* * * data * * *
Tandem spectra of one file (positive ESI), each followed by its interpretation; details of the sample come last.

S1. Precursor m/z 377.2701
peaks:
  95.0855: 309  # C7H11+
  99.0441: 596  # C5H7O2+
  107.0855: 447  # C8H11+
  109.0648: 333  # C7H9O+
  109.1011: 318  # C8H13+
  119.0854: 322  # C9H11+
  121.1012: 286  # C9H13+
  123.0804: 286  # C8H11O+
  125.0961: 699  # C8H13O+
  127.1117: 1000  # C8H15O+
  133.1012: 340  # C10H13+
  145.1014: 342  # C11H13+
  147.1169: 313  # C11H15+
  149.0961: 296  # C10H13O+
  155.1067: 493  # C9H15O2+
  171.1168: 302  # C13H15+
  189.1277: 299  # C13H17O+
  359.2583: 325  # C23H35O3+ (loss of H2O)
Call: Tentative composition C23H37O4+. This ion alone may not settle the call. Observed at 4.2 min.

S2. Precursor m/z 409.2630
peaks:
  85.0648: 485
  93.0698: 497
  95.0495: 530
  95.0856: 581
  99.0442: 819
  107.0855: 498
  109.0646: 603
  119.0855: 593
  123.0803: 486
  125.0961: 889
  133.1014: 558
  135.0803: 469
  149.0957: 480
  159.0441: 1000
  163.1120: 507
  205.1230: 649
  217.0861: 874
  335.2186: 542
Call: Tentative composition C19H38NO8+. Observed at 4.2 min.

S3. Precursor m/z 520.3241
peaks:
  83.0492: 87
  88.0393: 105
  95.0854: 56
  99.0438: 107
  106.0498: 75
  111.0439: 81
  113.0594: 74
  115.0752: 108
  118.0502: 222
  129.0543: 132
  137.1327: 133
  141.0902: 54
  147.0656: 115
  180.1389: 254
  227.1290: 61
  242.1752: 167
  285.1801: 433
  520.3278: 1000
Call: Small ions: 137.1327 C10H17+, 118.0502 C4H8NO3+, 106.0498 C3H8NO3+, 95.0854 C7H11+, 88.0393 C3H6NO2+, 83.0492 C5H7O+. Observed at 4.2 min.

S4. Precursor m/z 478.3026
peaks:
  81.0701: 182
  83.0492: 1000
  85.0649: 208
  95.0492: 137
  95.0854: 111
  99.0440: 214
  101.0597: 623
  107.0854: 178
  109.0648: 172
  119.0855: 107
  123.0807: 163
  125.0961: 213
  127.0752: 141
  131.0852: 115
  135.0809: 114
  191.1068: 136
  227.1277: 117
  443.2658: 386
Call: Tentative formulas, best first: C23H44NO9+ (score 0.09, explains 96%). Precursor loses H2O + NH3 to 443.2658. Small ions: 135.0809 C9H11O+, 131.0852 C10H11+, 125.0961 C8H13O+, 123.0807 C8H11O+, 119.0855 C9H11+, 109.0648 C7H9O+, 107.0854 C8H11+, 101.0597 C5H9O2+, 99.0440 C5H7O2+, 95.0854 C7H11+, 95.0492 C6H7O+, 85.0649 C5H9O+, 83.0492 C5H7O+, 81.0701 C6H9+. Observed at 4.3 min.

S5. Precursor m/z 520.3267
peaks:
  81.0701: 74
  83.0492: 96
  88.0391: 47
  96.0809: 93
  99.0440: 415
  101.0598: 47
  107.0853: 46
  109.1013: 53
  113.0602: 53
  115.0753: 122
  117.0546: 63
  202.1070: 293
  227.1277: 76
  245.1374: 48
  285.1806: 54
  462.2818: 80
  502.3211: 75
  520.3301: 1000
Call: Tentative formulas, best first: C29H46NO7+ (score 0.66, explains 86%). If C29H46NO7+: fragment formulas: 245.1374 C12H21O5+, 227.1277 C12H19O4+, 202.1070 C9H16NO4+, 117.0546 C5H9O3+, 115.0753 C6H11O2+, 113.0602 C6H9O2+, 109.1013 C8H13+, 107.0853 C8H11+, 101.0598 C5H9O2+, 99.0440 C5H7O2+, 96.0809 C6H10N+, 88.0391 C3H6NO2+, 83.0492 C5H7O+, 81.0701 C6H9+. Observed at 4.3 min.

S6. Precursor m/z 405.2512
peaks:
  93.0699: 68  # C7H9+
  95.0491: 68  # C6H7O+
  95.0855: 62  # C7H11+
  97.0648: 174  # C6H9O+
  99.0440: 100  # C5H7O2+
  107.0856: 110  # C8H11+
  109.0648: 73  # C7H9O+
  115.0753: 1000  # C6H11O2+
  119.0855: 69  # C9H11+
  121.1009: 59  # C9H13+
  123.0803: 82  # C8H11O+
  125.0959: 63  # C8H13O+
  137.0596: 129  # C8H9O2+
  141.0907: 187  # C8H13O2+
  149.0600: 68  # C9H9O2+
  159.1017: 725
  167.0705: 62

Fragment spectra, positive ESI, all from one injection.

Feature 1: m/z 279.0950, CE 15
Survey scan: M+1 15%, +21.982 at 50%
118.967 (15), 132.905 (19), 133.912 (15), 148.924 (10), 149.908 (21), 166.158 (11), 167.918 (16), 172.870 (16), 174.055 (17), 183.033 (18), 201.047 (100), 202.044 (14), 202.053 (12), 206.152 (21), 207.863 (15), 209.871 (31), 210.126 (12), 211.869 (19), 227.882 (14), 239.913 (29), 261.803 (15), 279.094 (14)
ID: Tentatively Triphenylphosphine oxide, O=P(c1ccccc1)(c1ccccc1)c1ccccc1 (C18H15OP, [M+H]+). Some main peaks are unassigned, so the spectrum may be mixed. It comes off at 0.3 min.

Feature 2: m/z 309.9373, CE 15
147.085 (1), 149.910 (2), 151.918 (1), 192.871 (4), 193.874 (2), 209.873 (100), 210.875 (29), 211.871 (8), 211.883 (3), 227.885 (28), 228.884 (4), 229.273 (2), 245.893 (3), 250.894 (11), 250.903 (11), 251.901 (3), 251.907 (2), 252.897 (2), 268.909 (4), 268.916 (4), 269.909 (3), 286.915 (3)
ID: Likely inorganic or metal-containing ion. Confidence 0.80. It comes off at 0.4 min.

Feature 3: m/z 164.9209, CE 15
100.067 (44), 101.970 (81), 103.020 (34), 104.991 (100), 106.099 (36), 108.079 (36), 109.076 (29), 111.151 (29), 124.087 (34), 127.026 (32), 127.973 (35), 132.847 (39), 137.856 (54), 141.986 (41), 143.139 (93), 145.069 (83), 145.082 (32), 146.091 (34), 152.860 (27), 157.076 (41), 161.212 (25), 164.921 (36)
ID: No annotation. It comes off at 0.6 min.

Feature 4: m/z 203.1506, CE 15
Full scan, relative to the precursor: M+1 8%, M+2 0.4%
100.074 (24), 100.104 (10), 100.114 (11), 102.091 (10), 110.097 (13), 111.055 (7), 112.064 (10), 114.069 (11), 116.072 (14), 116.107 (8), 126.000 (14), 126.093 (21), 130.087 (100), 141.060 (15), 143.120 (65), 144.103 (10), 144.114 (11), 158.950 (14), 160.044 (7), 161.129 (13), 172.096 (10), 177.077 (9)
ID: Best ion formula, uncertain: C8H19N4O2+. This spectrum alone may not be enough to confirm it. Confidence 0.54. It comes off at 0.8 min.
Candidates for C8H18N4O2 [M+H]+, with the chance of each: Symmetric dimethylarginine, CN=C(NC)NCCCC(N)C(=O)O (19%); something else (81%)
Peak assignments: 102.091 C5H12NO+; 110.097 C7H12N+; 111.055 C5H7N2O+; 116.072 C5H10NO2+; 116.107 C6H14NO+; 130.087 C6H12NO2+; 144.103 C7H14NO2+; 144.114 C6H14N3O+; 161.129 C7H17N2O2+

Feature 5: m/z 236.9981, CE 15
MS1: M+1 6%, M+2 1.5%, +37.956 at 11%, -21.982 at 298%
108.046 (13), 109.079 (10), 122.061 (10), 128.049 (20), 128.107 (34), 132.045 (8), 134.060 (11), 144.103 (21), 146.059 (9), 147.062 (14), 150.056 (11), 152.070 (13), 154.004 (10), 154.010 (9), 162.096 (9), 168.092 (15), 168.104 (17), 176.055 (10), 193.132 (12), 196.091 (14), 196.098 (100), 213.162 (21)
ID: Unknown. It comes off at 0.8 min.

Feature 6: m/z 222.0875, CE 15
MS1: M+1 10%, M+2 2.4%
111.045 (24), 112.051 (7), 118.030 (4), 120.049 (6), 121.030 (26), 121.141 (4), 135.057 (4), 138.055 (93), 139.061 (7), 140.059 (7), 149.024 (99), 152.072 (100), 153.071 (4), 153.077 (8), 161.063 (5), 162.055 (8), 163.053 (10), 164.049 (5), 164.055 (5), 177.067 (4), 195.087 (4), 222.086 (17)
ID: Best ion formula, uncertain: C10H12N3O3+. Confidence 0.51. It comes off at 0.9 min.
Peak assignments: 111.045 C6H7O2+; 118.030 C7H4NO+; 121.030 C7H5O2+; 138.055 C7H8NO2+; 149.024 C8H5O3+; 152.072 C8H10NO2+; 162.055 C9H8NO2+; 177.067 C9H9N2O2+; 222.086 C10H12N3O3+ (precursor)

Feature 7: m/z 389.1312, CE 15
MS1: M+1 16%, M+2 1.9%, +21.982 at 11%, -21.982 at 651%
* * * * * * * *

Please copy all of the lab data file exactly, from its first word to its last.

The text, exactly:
Tandem spectra of one file (positive ESI), each followed by its interpretation; details of the sample come last.

S1. Precursor m/z 377.2701
peaks:
  95.0855: 309  # C7H11+
  99.0441: 596  # C5H7O2+
  107.0855: 447  # C8H11+
  109.0648: 333  # C7H9O+
  109.1011: 318  # C8H13+
  119.0854: 322  # C9H11+
  121.1012: 286  # C9H13+
  123.0804: 286  # C8H11O+
  125.0961: 699  # C8H13O+
  127.1117: 1000  # C8H15O+
  133.1012: 340  # C10H13+
  145.1014: 342  # C11H13+
  147.1169: 313  # C11H15+
  149.0961: 296  # C10H13O+
  155.1067: 493  # C9H15O2+
  171.1168: 302  # C13H15+
  189.1277: 299  # C13H17O+
  359.2583: 325  # C23H35O3+ (loss of H2O)
Call: Tentative composition C23H37O4+. This ion alone may not settle the call. Observed at 4.2 min.

S2. Precursor m/z 409.2630
peaks:
  85.0648: 485
  93.0698: 497
  95.0495: 530
  95.0856: 581
  99.0442: 819
  107.0855: 498
  109.0646: 603
  119.0855: 593
  123.0803: 486
  125.0961: 889
  133.1014: 558
  135.0803: 469
  149.0957: 480
  159.0441: 1000
  163.1120: 507
  205.1230: 649
  217.0861: 874
  335.2186: 542
Call: Tentative composition C19H38NO8+. Observed at 4.2 min.

S3. Precursor m/z 520.3241
peaks:
  83.0492: 87
  88.0393: 105
  95.0854: 56
  99.0438: 107
  106.0498: 75
  111.0439: 81
  113.0594: 74
  115.0752: 108
  118.0502: 222
  129.0543: 132
  137.1327: 133
  141.0902: 54
  147.0656: 115
  180.1389: 254
  227.1290: 61
  242.1752: 167
  285.1801: 433
  520.3278: 1000
Call: Small ions: 137.1327 C10H17+, 118.0502 C4H8NO3+, 106.0498 C3H8NO3+, 95.0854 C7H11+, 88.0393 C3H6NO2+, 83.0492 C5H7O+. Observed at 4.2 min.

S4. Precursor m/z 478.3026
peaks:
  81.0701: 182
  83.0492: 1000
  85.0649: 208
  95.0492: 137
  95.0854: 111
  99.0440: 214
  101.0597: 623
  107.0854: 178
  109.0648: 172
  119.0855: 107
  123.0807: 163
  125.0961: 213
  127.0752: 141
  131.0852: 115
  135.0809: 114
  191.1068: 136
  227.1277: 117
  443.2658: 386
Call: Tentative formulas, best first: C23H44NO9+ (score 0.09, explains 96%). Precursor loses H2O + NH3 to 443.2658. Small ions: 135.0809 C9H11O+, 131.0852 C10H11+, 125.0961 C8H13O+, 123.0807 C8H11O+, 119.0855 C9H11+, 109.0648 C7H9O+, 107.0854 C8H11+, 101.0597 C5H9O2+, 99.0440 C5H7O2+, 95.0854 C7H11+, 95.0492 C6H7O+, 85.0649 C5H9O+, 83.0492 C5H7O+, 81.0701 C6H9+. Observed at 4.3 min.

S5. Precursor m/z 520.3267
peaks:
  81.0701: 74
  83.0492: 96
  88.0391: 47
  96.0809: 93
  99.0440: 415
  101.0598: 47
  107.0853: 46
  109.1013: 53
  113.0602: 53
  115.0753: 122
  117.0546: 63
  202.1070: 293
  227.1277: 76
  245.1374: 48
  285.1806: 54
  462.2818: 80
  502.3211: 75
  520.3301: 1000
Call: Tentative formulas, best first: C29H46NO7+ (score 0.66, explains 86%). If C29H46NO7+: fragment formulas: 245.1374 C12H21O5+, 227.1277 C12H19O4+, 202.1070 C9H16NO4+, 117.0546 C5H9O3+, 115.0753 C6H11O2+, 113.0602 C6H9O2+, 109.1013 C8H13+, 107.0853 C8H11+, 101.0598 C5H9O2+, 99.0440 C5H7O2+, 96.0809 C6H10N+, 88.0391 C3H6NO2+, 83.0492 C5H7O+, 81.0701 C6H9+. Observed at 4.3 min.

S6. Precursor m/z 405.2512
peaks:
  93.0699: 68  # C7H9+
  95.0491: 68  # C6H7O+
  95.0855: 62  # C7H11+
  97.0648: 174  # C6H9O+
  99.0440: 100  # C5H7O2+
  107.0856: 110  # C8H11+
  109.0648: 73  # C7H9O+
  115.0753: 1000  # C6H11O2+
  119.0855: 69  # C9H11+
  121.1009: 59  # C9H13+
  123.0803: 82  # C8H11O+
  125.0959: 63  # C8H13O+
  137.0596: 129  # C8H9O2+
  141.0907: 187  # C8H13O2+
  149.0600: 68  # C9H9O2+
  159.1017: 725
  167.0705: 62

Fragment spectra, positive ESI, all from one injection.

Feature 1: m/z 279.0950, CE 15
Survey scan: M+1 15%, +21.982 at 50%
118.967 (15), 132.905 (19), 133.912 (15), 148.924 (10), 149.908 (21), 166.158 (11), 167.918 (16), 172.870 (16), 174.055 (17), 183.033 (18), 201.047 (100), 202.044 (14), 202.053 (12), 206.152 (21), 207.863 (15), 209.871 (31), 210.126 (12), 211.869 (19), 227.882 (14), 239.913 (29), 261.803 (15), 279.094 (14)
ID: Tentatively Triphenylphosphine oxide, O=P(c1ccccc1)(c1ccccc1)c1ccccc1 (C18H15OP, [M+H]+). Some main peaks are unassigned, so the spectrum may be mixed. It comes off at 0.3 min.

Feature 2: m/z 309.9373, CE 15
147.085 (1), 149.910 (2), 151.918 (1), 192.871 (4), 193.874 (2), 209.873 (100), 210.875 (29), 211.871 (8), 211.883 (3), 227.885 (28), 228.884 (4), 229.273 (2), 245.893 (3), 250.894 (11), 250.903 (11), 251.901 (3), 251.907 (2), 252.897 (2), 268.909 (4), 268.916 (4), 269.909 (3), 286.915 (3)
ID: Likely inorganic or metal-containing ion. Confidence 0.80. It comes off at 0.4 min.

Feature 3: m/z 164.9209, CE 15
100.067 (44), 101.970 (81), 103.020 (34), 104.991 (100), 106.099 (36), 108.079 (36), 109.076 (29), 111.151 (29), 124.087 (34), 127.026 (32), 127.973 (35), 132.847 (39), 137.856 (54), 141.986 (41), 143.139 (93), 145.069 (83), 145.082 (32), 146.091 (34), 152.860 (27), 157.076 (41), 161.212 (25), 164.921 (36)
ID: No annotation. It comes off at 0.6 min.

Feature 4: m/z 203.1506, CE 15
Full scan, relative to the precursor: M+1 8%, M+2 0.4%
100.074 (24), 100.104 (10), 100.114 (11), 102.091 (10), 110.097 (13), 111.055 (7), 112.064 (10), 114.069 (11), 116.072 (14), 116.107 (8), 126.000 (14), 126.093 (21), 130.087 (100), 141.060 (15), 143.120 (65), 144.103 (10), 144.114 (11), 158.950 (14), 160.044 (7), 161.129 (13), 172.096 (10), 177.077 (9)
ID: Best ion formula, uncertain: C8H19N4O2+. This spectrum alone may not be enough to confirm it. Confidence 0.54. It comes off at 0.8 min.
Candidates for C8H18N4O2 [M+H]+, with the chance of each: Symmetric dimethylarginine, CN=C(NC)NCCCC(N)C(=O)O (19%); something else (81%)
Peak assignments: 102.091 C5H12NO+; 110.097 C7H12N+; 111.055 C5H7N2O+; 116.072 C5H10NO2+; 116.107 C6H14NO+; 130.087 C6H12NO2+; 144.103 C7H14NO2+; 144.114 C6H14N3O+; 161.129 C7H17N2O2+

Feature 5: m/z 236.9981, CE 15
MS1: M+1 6%, M+2 1.5%, +37.956 at 11%, -21.982 at 298%
108.046 (13), 109.079 (10), 122.061 (10), 128.049 (20), 128.107 (34), 132.045 (8), 134.060 (11), 144.103 (21), 146.059 (9), 147.062 (14), 150.056 (11), 152.070 (13), 154.004 (10), 154.010 (9), 162.096 (9), 168.092 (15), 168.104 (17), 176.055 (10), 193.132 (12), 196.091 (14), 196.098 (100), 213.162 (21)
ID: Unknown. It comes off at 0.8 min.

Feature 6: m/z 222.0875, CE 15
MS1: M+1 10%, M+2 2.4%
111.045 (24), 112.051 (7), 118.030 (4), 120.049 (6), 121.030 (26), 121.141 (4), 135.057 (4), 138.055 (93), 139.061 (7), 140.059 (7), 149.024 (99), 152.072 (100), 153.071 (4), 153.077 (8), 161.063 (5), 162.055 (8), 163.053 (10), 164.049 (5), 164.055 (5), 177.067 (4), 195.087 (4), 222.086 (17)
ID: Best ion formula, uncertain: C10H12N3O3+. Confidence 0.51. It comes off at 0.9 min.
Peak assignments: 111.045 C6H7O2+; 118.030 C7H4NO+; 121.030 C7H5O2+; 138.055 C7H8NO2+; 149.024 C8H5O3+; 152.072 C8H10NO2+; 162.055 C9H8NO2+; 177.067 C9H9N2O2+; 222.086 C10H12N3O3+ (precursor)

Feature 7: m/z 389.1312, CE 15
MS1: M+1 16%, M+2 1.9%, +21.982 at 11%, -21.982 at 651%